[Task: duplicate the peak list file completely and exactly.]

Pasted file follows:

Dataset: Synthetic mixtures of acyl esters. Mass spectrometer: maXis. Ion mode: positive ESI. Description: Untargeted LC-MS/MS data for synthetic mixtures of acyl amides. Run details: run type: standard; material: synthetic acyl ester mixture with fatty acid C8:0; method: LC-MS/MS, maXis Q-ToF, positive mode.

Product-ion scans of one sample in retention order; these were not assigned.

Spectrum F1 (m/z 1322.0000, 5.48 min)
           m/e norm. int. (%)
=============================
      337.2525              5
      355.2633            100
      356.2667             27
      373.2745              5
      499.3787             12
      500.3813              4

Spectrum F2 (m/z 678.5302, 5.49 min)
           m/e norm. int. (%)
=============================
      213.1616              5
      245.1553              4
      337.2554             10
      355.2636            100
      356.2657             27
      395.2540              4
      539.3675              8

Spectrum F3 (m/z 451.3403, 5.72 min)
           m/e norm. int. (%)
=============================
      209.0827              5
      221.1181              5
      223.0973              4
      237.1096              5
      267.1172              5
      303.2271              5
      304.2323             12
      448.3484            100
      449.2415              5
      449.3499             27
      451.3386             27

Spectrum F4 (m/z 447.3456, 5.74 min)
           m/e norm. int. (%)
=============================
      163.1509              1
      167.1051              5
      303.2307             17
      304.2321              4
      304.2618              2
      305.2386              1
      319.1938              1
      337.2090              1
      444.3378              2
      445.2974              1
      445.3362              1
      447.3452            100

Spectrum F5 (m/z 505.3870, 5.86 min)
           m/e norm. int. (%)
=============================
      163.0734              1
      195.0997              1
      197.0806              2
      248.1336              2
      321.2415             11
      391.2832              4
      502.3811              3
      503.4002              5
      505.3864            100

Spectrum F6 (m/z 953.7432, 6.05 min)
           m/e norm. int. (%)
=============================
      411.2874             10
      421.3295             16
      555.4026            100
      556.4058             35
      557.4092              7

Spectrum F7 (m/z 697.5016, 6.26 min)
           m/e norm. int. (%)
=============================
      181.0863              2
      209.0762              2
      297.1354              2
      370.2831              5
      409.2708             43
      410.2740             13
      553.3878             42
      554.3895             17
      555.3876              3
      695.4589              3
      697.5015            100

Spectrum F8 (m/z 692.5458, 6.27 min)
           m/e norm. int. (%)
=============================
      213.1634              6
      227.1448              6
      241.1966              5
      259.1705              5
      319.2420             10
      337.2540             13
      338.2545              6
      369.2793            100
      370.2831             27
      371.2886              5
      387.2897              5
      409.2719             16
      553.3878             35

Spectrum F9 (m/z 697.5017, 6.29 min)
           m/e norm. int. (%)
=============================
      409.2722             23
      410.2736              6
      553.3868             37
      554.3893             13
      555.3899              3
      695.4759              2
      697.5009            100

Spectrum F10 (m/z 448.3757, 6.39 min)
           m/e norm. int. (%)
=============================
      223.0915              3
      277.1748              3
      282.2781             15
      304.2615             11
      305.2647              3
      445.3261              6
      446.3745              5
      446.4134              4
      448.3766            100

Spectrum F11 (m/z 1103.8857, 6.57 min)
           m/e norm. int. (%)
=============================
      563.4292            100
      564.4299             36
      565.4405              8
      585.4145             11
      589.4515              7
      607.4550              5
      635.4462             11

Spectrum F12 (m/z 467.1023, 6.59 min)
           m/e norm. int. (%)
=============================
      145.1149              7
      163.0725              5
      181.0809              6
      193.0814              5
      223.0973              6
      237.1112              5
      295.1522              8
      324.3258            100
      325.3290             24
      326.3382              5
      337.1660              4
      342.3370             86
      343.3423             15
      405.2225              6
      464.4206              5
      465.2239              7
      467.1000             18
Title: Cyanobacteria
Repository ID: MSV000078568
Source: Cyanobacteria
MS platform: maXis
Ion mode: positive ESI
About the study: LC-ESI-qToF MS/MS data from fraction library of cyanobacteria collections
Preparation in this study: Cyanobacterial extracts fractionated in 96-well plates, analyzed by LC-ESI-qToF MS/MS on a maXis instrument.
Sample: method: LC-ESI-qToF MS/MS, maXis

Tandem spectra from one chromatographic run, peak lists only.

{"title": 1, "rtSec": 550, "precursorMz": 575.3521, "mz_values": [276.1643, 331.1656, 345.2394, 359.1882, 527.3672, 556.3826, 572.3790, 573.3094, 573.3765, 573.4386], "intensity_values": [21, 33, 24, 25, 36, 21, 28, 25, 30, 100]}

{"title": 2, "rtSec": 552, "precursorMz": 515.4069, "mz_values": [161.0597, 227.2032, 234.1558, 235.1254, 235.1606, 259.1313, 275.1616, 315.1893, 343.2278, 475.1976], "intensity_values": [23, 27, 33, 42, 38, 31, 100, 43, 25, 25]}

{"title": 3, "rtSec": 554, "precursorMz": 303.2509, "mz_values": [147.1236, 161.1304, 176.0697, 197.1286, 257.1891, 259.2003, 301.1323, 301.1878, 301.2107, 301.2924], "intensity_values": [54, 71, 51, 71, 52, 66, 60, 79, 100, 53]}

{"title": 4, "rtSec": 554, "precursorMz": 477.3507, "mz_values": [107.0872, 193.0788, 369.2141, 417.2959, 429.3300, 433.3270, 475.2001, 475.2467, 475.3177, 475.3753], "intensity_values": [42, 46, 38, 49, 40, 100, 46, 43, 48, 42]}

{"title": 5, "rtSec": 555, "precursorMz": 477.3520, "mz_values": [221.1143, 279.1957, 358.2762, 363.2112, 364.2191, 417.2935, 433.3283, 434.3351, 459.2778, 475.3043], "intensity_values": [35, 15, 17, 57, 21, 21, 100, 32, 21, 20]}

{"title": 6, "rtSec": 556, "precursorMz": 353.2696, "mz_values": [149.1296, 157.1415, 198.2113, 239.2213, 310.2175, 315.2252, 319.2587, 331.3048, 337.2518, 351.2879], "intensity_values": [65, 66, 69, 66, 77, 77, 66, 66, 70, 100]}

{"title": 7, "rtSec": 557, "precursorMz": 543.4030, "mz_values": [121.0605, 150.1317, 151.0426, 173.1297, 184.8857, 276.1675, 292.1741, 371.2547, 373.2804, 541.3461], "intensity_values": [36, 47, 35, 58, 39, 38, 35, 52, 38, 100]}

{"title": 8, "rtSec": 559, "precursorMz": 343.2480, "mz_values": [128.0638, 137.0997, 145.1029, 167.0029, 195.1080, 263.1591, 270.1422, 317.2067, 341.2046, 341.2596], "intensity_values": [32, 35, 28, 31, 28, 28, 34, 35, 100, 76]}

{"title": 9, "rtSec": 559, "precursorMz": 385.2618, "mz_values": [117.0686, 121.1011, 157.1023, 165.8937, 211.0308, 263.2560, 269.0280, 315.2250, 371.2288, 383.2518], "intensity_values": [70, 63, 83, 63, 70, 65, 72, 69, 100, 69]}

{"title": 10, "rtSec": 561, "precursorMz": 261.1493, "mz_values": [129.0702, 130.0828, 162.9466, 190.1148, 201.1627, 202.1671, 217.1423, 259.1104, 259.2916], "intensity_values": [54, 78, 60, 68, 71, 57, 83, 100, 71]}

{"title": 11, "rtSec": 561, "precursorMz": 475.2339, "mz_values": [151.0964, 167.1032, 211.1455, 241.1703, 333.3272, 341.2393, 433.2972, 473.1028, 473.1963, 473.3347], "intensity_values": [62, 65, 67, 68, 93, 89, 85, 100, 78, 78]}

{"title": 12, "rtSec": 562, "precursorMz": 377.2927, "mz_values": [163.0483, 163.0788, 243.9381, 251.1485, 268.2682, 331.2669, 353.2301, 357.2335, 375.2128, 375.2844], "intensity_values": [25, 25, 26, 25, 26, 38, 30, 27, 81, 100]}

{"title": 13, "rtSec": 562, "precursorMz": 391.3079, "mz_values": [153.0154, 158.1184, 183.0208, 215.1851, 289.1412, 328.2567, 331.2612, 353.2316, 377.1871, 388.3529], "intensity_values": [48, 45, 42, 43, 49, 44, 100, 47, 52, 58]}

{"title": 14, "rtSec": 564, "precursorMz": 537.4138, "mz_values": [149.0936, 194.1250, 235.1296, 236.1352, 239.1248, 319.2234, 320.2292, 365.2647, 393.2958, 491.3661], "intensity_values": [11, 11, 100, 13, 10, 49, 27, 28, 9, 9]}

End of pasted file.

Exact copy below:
Dataset: Synthetic mixtures of acyl esters. Mass spectrometer: maXis. Ion mode: positive ESI. Description: Untargeted LC-MS/MS data for synthetic mixtures of acyl amides. Run details: run type: standard; material: synthetic acyl ester mixture with fatty acid C8:0; method: LC-MS/MS, maXis Q-ToF, positive mode.

Product-ion scans of one sample in retention order; these were not assigned.

Spectrum F1 (m/z 1322.0000, 5.48 min)
           m/e norm. int. (%)
=============================
      337.2525              5
      355.2633            100
      356.2667             27
      373.2745              5
      499.3787             12
      500.3813              4

Spectrum F2 (m/z 678.5302, 5.49 min)
           m/e norm. int. (%)
=============================
      213.1616              5
      245.1553              4
      337.2554             10
      355.2636            100
      356.2657             27
      395.2540              4
      539.3675              8

Spectrum F3 (m/z 451.3403, 5.72 min)
           m/e norm. int. (%)
=============================
      209.0827              5
      221.1181              5
      223.0973              4
      237.1096              5
      267.1172              5
      303.2271              5
      304.2323             12
      448.3484            100
      449.2415              5
      449.3499             27
      451.3386             27

Spectrum F4 (m/z 447.3456, 5.74 min)
           m/e norm. int. (%)
=============================
      163.1509              1
      167.1051              5
      303.2307             17
      304.2321              4
      304.2618              2
      305.2386              1
      319.1938              1
      337.2090              1
      444.3378              2
      445.2974              1
      445.3362              1
      447.3452            100

Spectrum F5 (m/z 505.3870, 5.86 min)
           m/e norm. int. (%)
=============================
      163.0734              1
      195.0997              1
      197.0806              2
      248.1336              2
      321.2415             11
      391.2832              4
      502.3811              3
      503.4002              5
      505.3864            100

Spectrum F6 (m/z 953.7432, 6.05 min)
           m/e norm. int. (%)
=============================
      411.2874             10
      421.3295             16
      555.4026            100
      556.4058             35
      557.4092              7

Spectrum F7 (m/z 697.5016, 6.26 min)
           m/e norm. int. (%)
=============================
      181.0863              2
      209.0762              2
      297.1354              2
      370.2831              5
      409.2708             43
      410.2740             13
      553.3878             42
      554.3895             17
      555.3876              3
      695.4589              3
      697.5015            100

Spectrum F8 (m/z 692.5458, 6.27 min)
           m/e norm. int. (%)
=============================
      213.1634              6
      227.1448              6
      241.1966              5
      259.1705              5
      319.2420             10
      337.2540             13
      338.2545              6
      369.2793            100
      370.2831             27
      371.2886              5
      387.2897              5
      409.2719             16
      553.3878             35

Spectrum F9 (m/z 697.5017, 6.29 min)
           m/e norm. int. (%)
=============================
      409.2722             23
      410.2736              6
      553.3868             37
      554.3893             13
      555.3899              3
      695.4759              2
      697.5009            100

Spectrum F10 (m/z 448.3757, 6.39 min)
           m/e norm. int. (%)
=============================
      223.0915              3
      277.1748              3
      282.2781             15
      304.2615             11
      305.2647              3
      445.3261              6
      446.3745              5
      446.4134              4
      448.3766            100

Spectrum F11 (m/z 1103.8857, 6.57 min)
           m/e norm. int. (%)
=============================
      563.4292            100
      564.4299             36
      565.4405              8
      585.4145             11
      589.4515              7
      607.4550              5
      635.4462             11

Spectrum F12 (m/z 467.1023, 6.59 min)
           m/e norm. int. (%)
=============================
      145.1149              7
      163.0725              5
      181.0809              6
      193.0814              5
      223.0973              6
      237.1112              5
      295.1522              8
      324.3258            100
      325.3290             24
      326.3382              5
      337.1660              4
      342.3370             86
      343.3423             15
      405.2225              6
      464.4206              5
      465.2239              7
      467.1000             18
Title: Cyanobacteria
Repository ID: MSV000078568
Source: Cyanobacteria
MS platform: maXis
Ion mode: positive ESI
About the study: LC-ESI-qToF MS/MS data from fraction library of cyanobacteria collections
Preparation in this study: Cyanobacterial extracts fractionated in 96-well plates, analyzed by LC-ESI-qToF MS/MS on a maXis instrument.
Sample: method: LC-ESI-qToF MS/MS, maXis

Tandem spectra from one chromatographic run, peak lists only.

{"title": 1, "rtSec": 550, "precursorMz": 575.3521, "mz_values": [276.1643, 331.1656, 345.2394, 359.1882, 527.3672, 556.3826, 572.3790, 573.3094, 573.3765, 573.4386], "intensity_values": [21, 33, 24, 25, 36, 21, 28, 25, 30, 100]}

{"title": 2, "rtSec": 552, "precursorMz": 515.4069, "mz_values": [161.0597, 227.2032, 234.1558, 235.1254, 235.1606, 259.1313, 275.1616, 315.1893, 343.2278, 475.1976], "intensity_values": [23, 27, 33, 42, 38, 31, 100, 43, 25, 25]}

{"title": 3, "rtSec": 554, "precursorMz": 303.2509, "mz_values": [147.1236, 161.1304, 176.0697, 197.1286, 257.1891, 259.2003, 301.1323, 301.1878, 301.2107, 301.2924], "intensity_values": [54, 71, 51, 71, 52, 66, 60, 79, 100, 53]}

{"title": 4, "rtSec": 554, "precursorMz": 477.3507, "mz_values": [107.0872, 193.0788, 369.2141, 417.2959, 429.3300, 433.3270, 475.2001, 475.2467, 475.3177, 475.3753], "intensity_values": [42, 46, 38, 49, 40, 100, 46, 43, 48, 42]}

{"title": 5, "rtSec": 555, "precursorMz": 477.3520, "mz_values": [221.1143, 279.1957, 358.2762, 363.2112, 364.2191, 417.2935, 433.3283, 434.3351, 459.2778, 475.3043], "intensity_values": [35, 15, 17, 57, 21, 21, 100, 32, 21, 20]}

{"title": 6, "rtSec": 556, "precursorMz": 353.2696, "mz_values": [149.1296, 157.1415, 198.2113, 239.2213, 310.2175, 315.2252, 319.2587, 331.3048, 337.2518, 351.2879], "intensity_values": [65, 66, 69, 66, 77, 77, 66, 66, 70, 100]}

{"title": 7, "rtSec": 557, "precursorMz": 543.4030, "mz_values": [121.0605, 150.1317, 151.0426, 173.1297, 184.8857, 276.1675, 292.1741, 371.2547, 373.2804, 541.3461], "intensity_values": [36, 47, 35, 58, 39, 38, 35, 52, 38, 100]}

{"title": 8, "rtSec": 559, "precursorMz": 343.2480, "mz_values": [128.0638, 137.0997, 145.1029, 167.0029, 195.1080, 263.1591, 270.1422, 317.2067, 341.2046, 341.2596], "intensity_values": [32, 35, 28, 31, 28, 28, 34, 35, 100, 76]}

{"title": 9, "rtSec": 559, "precursorMz": 385.2618, "mz_values": [117.0686, 121.1011, 157.1023, 165.8937, 211.0308, 263.2560, 269.0280, 315.2250, 371.2288, 383.2518], "intensity_values": [70, 63, 83, 63, 70, 65, 72, 69, 100, 69]}

{"title": 10, "rtSec": 561, "precursorMz": 261.1493, "mz_values": [129.0702, 130.0828, 162.9466, 190.1148, 201.1627, 202.1671, 217.1423, 259.1104, 259.2916], "intensity_values": [54, 78, 60, 68, 71, 57, 83, 100, 71]}

{"title": 11, "rtSec": 561, "precursorMz": 475.2339, "mz_values": [151.0964, 167.1032, 211.1455, 241.1703, 333.3272, 341.2393, 433.2972, 473.1028, 473.1963, 473.3347], "intensity_values": [62, 65, 67, 68, 93, 89, 85, 100, 78, 78]}

{"title": 12, "rtSec": 562, "precursorMz": 377.2927, "mz_values": [163.0483, 163.0788, 243.9381, 251.1485, 268.2682, 331.2669, 353.2301, 357.2335, 375.2128, 375.2844], "intensity_values": [25, 25, 26, 25, 26, 38, 30, 27, 81, 100]}

{"title": 13, "rtSec": 562, "precursorMz": 391.3079, "mz_values": [153.0154, 158.1184, 183.0208, 215.1851, 289.1412, 328.2567, 331.2612, 353.2316, 377.1871, 388.3529], "intensity_values": [48, 45, 42, 43, 49, 44, 100, 47, 52, 58]}

{"title": 14, "rtSec": 564, "precursorMz": 537.4138, "mz_values": [149.0936, 194.1250, 235.1296, 236.1352, 239.1248, 319.2234, 320.2292, 365.2647, 393.2958, 491.3661], "intensity_values": [11, 11, 100, 13, 10, 49, 27, 28, 9, 9]}